A micro loan is a loan characterized by smaller loan amounts compared to traditional financing. The micro loan category is not specified by any particular amount, but is small in relation to other loans of similar purpose. A micro loan may be as small as $25 made between one private party to an individual borrower or business. But it may also be in the form of a Small Business Administration (SBA) micro loan, which average about $13,000 but can be as much as $50,000.
Micro loans in today’s developing world most commonly refer to smaller loans made to those without access to any form of credit. Micro loans can be made between private parties or can be made by micro loan institutions providing funds made available from individual investors.
A common example of the use of a micro loan is when an individual needs to borrow $50 in order to start up their own business making crafts in an impoverished community or region. A micro lender can issue short-term funds in these smaller amounts and is repaid – typically on a weekly, biweekly or monthly basis – by the borrower, as their wares are sold to their customers.
Micro loans are becoming a more frequent source of funds for entrepreneurs in the developing world, where traditional forms of credit are not available. The concept of micro lending, particularly in developing countries, is to provide individuals with opportunities and resources to rise above their poverty and improve the quality of life for borrowers and their families.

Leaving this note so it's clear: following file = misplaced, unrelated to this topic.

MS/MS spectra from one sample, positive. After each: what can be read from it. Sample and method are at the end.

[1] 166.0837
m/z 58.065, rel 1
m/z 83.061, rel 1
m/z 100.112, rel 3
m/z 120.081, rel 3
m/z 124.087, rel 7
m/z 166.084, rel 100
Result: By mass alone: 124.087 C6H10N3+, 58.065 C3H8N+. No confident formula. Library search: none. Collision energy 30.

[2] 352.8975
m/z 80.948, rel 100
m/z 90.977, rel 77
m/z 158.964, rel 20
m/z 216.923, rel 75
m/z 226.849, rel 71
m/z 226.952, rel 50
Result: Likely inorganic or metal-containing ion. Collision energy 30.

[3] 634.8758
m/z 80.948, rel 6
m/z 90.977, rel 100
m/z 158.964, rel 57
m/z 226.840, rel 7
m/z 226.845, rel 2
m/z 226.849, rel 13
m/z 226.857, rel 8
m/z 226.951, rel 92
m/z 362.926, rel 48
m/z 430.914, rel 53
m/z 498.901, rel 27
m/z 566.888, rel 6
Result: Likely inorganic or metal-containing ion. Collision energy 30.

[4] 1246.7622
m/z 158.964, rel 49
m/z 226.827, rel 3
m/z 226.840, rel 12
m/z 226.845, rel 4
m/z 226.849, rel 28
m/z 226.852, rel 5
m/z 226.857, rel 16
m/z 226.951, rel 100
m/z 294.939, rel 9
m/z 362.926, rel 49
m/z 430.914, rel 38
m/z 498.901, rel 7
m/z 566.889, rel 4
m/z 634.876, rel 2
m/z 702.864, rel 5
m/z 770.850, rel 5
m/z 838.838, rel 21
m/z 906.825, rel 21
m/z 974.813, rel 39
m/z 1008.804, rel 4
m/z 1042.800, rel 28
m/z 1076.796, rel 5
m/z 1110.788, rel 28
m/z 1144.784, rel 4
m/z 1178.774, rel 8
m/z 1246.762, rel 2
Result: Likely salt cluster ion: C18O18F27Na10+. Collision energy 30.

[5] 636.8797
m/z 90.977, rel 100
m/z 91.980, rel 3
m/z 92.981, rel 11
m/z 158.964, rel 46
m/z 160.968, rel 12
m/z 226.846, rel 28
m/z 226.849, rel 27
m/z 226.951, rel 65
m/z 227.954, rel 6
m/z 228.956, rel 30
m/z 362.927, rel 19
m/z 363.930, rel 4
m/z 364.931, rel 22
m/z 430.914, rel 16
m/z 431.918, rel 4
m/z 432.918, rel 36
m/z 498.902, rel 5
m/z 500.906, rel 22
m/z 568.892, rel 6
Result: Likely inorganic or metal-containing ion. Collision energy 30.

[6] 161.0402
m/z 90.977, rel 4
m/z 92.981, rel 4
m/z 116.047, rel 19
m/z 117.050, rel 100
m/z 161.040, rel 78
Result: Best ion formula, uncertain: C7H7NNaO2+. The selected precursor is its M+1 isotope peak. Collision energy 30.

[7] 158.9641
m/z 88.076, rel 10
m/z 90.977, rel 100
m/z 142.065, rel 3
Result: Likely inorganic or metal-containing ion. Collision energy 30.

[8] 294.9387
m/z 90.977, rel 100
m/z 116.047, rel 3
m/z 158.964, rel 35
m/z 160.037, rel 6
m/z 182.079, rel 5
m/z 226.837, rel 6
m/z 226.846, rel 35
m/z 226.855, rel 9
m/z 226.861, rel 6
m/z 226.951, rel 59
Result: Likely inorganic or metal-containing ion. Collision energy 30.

In the United States, micro loans can also be found at non-profit institutions dedicated to the unbanked, underbanked, underserved, poor and impoverished. As a micro loan is placed, the borrower learns the basics of entrepreneurship while providing for a new source of income and self-esteem. The internet has also made micro lending easier and more popular with the emergence of micro loan and crowd-funding facilitators such as Kiva.org and Prosper.com, which provide platforms for potential borrowers and investors to meet.
Micro lending has quickly become a recognized force in the worldwide consumer finance arena. In fact, the 2006 Nobel Peace Prize was awarded to Muhammad Yunus, a banker and economist in Bangladesh, for his microfinance programs. If micro lending continues to build on its recent successes, it is believed that it can have a profound and positive impact for people worldwide, particularly for entrepreneurs in developing nations and regions.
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